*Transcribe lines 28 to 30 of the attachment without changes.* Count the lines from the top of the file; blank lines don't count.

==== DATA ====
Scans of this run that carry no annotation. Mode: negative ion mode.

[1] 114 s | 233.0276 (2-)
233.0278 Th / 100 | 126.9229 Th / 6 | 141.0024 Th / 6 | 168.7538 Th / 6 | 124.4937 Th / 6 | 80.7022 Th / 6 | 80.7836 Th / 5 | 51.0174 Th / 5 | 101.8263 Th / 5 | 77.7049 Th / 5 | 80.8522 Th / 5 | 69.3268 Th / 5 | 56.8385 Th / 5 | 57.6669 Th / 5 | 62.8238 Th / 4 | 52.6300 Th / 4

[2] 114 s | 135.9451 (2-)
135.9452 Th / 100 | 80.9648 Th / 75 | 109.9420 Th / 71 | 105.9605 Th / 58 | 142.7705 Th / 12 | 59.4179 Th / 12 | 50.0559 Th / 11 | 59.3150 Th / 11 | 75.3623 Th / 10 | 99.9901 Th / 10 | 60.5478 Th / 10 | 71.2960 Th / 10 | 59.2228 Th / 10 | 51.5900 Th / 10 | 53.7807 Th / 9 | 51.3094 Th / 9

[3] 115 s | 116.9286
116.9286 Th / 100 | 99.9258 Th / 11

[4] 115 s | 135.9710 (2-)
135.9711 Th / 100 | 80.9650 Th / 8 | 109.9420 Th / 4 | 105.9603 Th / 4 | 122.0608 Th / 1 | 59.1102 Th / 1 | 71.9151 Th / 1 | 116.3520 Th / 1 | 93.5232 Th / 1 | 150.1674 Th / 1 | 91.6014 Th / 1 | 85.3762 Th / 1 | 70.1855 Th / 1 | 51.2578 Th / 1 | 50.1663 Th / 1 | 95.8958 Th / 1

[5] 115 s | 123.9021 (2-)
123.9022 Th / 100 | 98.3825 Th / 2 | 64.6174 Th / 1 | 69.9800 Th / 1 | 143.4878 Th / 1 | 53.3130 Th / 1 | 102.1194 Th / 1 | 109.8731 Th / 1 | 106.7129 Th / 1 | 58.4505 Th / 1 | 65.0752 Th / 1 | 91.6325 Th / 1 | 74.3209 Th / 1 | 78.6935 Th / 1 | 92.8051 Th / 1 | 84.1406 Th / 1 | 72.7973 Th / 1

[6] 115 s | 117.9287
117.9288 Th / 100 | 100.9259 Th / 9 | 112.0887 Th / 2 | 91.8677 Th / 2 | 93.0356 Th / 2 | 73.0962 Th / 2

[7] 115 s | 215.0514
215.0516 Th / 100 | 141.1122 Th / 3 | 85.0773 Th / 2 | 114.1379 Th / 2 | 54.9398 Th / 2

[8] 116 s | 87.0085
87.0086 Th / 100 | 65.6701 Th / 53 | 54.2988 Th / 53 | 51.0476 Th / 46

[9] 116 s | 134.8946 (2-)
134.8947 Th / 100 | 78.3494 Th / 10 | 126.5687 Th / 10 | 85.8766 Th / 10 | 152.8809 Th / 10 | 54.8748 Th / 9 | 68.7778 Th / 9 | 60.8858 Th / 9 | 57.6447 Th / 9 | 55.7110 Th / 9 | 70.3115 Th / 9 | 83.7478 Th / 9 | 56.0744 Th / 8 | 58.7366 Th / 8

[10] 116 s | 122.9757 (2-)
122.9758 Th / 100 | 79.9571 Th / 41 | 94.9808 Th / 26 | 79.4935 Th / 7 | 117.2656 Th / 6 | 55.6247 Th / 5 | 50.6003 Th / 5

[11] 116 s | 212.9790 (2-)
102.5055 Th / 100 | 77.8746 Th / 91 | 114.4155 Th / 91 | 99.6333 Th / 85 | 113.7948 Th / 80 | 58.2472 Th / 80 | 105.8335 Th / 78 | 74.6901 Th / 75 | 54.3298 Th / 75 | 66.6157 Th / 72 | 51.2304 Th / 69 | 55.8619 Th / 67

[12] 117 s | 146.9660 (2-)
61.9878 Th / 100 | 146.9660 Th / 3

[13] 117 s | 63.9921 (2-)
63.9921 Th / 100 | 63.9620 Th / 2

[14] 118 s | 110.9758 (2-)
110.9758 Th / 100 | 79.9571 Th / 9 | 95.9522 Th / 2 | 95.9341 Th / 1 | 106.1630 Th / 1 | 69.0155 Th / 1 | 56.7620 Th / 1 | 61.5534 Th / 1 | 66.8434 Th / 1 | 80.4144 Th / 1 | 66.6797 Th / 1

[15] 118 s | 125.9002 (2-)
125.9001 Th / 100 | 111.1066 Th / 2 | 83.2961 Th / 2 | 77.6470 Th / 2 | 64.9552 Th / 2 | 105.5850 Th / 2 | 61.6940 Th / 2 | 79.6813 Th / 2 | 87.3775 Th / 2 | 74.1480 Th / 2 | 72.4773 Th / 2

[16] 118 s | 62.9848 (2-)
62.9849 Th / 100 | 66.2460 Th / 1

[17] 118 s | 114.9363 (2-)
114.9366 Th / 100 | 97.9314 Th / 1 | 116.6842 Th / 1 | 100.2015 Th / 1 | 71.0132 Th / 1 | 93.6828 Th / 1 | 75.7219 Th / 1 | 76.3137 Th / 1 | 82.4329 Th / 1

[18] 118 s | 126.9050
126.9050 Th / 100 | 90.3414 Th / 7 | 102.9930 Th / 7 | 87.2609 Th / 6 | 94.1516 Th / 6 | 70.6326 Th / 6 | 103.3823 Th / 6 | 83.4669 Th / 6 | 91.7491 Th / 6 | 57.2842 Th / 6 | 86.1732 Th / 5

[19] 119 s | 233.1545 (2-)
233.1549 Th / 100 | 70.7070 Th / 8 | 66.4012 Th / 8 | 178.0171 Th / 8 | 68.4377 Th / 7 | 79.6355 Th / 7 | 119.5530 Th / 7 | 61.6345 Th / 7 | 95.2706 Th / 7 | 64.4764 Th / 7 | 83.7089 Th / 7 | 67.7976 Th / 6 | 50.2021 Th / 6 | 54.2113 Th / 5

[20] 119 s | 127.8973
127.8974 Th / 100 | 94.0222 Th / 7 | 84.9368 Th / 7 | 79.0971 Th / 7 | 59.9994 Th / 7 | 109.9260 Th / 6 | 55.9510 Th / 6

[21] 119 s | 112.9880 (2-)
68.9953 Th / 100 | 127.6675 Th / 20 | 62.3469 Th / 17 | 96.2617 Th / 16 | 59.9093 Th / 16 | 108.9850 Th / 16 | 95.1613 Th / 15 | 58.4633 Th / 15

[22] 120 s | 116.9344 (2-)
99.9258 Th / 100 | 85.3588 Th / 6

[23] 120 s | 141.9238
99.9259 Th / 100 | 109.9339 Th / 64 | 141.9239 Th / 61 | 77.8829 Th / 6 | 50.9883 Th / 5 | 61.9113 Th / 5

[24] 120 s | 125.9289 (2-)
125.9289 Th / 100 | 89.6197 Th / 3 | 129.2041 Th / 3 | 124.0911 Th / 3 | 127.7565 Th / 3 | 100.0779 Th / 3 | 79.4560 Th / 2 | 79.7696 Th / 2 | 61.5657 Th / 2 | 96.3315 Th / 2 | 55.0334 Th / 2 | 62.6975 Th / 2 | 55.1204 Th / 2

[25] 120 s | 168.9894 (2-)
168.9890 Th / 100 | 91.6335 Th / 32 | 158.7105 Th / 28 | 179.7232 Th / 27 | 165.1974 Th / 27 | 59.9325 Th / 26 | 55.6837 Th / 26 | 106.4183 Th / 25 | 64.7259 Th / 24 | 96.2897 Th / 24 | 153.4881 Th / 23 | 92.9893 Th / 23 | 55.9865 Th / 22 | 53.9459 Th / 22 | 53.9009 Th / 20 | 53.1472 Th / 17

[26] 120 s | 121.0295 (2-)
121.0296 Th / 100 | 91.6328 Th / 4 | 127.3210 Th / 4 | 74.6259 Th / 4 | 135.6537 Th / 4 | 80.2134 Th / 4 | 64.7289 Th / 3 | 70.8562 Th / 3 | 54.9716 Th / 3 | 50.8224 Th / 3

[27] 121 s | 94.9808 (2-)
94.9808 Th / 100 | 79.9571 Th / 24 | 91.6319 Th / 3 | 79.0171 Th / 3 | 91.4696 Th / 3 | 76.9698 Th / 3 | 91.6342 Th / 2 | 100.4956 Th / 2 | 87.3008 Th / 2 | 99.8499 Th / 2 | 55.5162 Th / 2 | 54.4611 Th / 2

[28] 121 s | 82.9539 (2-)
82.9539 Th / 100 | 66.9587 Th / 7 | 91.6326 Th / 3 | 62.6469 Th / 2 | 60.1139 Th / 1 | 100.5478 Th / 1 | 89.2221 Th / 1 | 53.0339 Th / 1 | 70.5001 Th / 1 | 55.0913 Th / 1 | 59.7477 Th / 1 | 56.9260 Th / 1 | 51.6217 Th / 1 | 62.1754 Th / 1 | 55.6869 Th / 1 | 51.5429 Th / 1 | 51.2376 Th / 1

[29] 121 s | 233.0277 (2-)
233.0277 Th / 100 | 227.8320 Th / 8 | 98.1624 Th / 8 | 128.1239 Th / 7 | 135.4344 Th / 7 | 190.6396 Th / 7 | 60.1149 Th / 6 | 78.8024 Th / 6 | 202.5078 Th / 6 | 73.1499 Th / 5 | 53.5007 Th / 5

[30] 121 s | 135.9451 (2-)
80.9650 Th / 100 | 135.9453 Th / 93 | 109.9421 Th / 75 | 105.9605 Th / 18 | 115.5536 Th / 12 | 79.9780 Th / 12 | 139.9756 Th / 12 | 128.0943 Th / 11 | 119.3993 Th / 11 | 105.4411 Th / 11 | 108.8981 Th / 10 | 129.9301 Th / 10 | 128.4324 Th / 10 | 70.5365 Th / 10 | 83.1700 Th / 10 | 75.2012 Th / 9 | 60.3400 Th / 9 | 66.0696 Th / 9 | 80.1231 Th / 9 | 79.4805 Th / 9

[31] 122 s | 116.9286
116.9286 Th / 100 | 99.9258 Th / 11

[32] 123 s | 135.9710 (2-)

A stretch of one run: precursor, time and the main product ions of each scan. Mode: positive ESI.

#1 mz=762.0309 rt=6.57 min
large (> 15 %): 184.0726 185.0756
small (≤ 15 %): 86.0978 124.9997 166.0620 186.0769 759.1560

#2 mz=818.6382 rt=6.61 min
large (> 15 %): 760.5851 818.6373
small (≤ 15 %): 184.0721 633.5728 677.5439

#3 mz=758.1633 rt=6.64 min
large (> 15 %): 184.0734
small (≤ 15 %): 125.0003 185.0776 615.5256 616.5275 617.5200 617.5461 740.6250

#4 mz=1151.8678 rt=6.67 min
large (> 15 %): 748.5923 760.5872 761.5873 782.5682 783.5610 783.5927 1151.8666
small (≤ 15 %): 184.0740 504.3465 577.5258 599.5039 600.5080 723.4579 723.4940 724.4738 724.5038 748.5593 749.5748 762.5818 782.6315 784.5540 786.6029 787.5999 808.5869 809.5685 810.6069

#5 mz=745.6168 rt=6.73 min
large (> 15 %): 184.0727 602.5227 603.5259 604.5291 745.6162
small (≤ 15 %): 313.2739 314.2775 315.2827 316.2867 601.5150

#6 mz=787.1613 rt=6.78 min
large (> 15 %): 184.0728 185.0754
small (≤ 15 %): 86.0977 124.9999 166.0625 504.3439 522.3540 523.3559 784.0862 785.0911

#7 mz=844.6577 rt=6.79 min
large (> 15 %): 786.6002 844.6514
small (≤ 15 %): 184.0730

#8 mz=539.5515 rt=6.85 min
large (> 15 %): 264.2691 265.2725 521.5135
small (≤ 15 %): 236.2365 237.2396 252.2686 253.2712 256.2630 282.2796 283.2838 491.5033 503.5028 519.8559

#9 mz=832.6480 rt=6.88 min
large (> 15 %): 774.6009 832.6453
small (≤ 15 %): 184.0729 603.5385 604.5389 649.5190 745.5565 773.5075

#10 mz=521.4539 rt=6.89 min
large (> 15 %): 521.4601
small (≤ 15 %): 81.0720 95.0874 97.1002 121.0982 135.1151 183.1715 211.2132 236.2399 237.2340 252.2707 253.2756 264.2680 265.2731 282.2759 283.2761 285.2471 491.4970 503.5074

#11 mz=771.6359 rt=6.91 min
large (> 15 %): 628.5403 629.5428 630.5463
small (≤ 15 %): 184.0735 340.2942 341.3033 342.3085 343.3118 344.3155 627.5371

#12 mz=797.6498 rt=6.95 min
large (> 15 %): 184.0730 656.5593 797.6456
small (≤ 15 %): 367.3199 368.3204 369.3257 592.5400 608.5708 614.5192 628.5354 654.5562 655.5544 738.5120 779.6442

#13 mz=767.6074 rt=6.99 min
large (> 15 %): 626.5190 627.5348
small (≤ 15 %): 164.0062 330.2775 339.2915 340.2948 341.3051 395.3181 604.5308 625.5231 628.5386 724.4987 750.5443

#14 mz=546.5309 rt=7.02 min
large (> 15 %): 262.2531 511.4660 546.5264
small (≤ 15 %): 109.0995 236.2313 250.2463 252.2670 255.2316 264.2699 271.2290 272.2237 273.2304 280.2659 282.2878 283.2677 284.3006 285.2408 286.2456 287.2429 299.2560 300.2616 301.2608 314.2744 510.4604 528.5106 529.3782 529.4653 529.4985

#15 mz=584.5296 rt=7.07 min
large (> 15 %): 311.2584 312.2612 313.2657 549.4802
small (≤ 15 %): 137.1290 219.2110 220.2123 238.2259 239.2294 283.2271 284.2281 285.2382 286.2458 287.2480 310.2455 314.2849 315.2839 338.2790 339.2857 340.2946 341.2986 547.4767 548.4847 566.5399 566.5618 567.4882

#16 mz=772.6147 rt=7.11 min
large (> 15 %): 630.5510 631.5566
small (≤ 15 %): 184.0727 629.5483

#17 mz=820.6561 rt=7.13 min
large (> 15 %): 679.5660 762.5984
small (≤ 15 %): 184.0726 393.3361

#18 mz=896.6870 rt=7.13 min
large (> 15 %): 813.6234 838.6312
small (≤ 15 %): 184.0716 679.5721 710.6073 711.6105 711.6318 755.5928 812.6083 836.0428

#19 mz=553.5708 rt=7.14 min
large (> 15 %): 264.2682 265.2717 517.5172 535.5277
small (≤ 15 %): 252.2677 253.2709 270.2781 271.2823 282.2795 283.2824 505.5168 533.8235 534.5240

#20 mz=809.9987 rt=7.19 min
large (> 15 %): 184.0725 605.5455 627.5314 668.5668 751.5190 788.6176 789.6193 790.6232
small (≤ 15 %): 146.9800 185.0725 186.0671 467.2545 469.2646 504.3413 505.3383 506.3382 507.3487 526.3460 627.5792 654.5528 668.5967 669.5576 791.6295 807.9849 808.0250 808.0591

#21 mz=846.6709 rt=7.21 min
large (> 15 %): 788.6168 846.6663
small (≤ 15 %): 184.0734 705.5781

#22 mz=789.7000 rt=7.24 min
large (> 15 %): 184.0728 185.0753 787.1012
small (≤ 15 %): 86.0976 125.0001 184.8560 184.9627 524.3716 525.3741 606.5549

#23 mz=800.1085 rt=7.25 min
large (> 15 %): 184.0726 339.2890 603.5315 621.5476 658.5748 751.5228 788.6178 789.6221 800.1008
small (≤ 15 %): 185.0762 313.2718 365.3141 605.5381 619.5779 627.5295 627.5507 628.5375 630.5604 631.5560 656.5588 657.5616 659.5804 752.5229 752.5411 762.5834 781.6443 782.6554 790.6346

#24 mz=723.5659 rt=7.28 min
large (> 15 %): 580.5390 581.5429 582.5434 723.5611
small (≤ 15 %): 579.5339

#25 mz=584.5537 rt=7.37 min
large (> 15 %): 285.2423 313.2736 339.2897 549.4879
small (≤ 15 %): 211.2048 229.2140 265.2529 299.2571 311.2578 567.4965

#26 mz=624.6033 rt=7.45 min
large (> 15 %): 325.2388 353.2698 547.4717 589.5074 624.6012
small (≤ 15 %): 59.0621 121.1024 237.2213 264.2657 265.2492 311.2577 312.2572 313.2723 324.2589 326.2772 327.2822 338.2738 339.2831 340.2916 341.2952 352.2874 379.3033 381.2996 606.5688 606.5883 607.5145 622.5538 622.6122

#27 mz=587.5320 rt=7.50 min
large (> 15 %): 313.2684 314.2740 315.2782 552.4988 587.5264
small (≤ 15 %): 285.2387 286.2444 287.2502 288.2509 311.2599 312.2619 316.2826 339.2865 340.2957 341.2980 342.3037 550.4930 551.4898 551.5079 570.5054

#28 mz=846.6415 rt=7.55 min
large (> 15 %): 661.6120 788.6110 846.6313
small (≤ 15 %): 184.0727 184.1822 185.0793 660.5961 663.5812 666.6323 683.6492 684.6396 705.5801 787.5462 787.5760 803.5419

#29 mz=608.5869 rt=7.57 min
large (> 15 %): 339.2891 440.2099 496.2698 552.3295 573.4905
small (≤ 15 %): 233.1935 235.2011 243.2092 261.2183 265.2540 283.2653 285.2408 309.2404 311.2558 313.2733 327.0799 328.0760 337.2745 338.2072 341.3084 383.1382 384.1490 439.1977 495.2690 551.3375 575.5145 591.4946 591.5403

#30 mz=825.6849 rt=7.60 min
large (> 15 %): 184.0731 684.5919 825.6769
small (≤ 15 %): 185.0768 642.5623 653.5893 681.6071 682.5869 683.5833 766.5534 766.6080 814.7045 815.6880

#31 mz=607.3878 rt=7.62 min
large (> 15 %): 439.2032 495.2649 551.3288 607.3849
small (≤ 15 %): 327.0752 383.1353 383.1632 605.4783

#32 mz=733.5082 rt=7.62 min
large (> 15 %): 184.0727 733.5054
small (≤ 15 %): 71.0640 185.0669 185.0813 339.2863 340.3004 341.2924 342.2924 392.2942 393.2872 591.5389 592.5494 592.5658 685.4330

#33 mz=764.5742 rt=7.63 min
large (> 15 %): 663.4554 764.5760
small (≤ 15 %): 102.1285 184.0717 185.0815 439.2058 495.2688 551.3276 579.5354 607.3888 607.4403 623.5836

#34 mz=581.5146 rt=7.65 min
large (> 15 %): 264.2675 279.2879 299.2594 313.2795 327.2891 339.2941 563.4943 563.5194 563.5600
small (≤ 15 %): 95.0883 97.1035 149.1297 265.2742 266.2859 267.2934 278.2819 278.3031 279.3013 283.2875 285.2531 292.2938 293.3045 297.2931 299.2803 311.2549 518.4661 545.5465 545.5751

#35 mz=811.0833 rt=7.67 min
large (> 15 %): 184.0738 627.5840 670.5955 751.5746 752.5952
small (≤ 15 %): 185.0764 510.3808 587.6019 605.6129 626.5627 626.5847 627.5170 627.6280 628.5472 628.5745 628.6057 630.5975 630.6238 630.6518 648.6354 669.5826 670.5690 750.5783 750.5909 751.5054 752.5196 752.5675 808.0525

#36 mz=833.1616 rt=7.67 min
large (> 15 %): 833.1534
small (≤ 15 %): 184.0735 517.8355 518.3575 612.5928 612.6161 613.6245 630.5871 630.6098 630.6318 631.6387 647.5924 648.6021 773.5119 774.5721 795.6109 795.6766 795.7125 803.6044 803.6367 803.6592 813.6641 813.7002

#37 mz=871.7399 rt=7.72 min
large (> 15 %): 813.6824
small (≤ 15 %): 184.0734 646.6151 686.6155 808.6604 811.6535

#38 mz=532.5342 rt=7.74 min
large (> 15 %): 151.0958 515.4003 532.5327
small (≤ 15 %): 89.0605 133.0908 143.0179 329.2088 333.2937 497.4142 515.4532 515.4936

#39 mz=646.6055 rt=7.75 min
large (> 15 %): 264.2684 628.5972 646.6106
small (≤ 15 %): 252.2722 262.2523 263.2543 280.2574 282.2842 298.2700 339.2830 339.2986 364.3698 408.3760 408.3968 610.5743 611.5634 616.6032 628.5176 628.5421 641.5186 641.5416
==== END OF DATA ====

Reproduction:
[14] 118 s | 110.9758 (2-)
110.9758 Th / 100 | 79.9571 Th / 9 | 95.9522 Th / 2 | 95.9341 Th / 1 | 106.1630 Th / 1 | 69.0155 Th / 1 | 56.7620 Th / 1 | 61.5534 Th / 1 | 66.8434 Th / 1 | 80.4144 Th / 1 | 66.6797 Th / 1

[15] 118 s | 125.9002 (2-)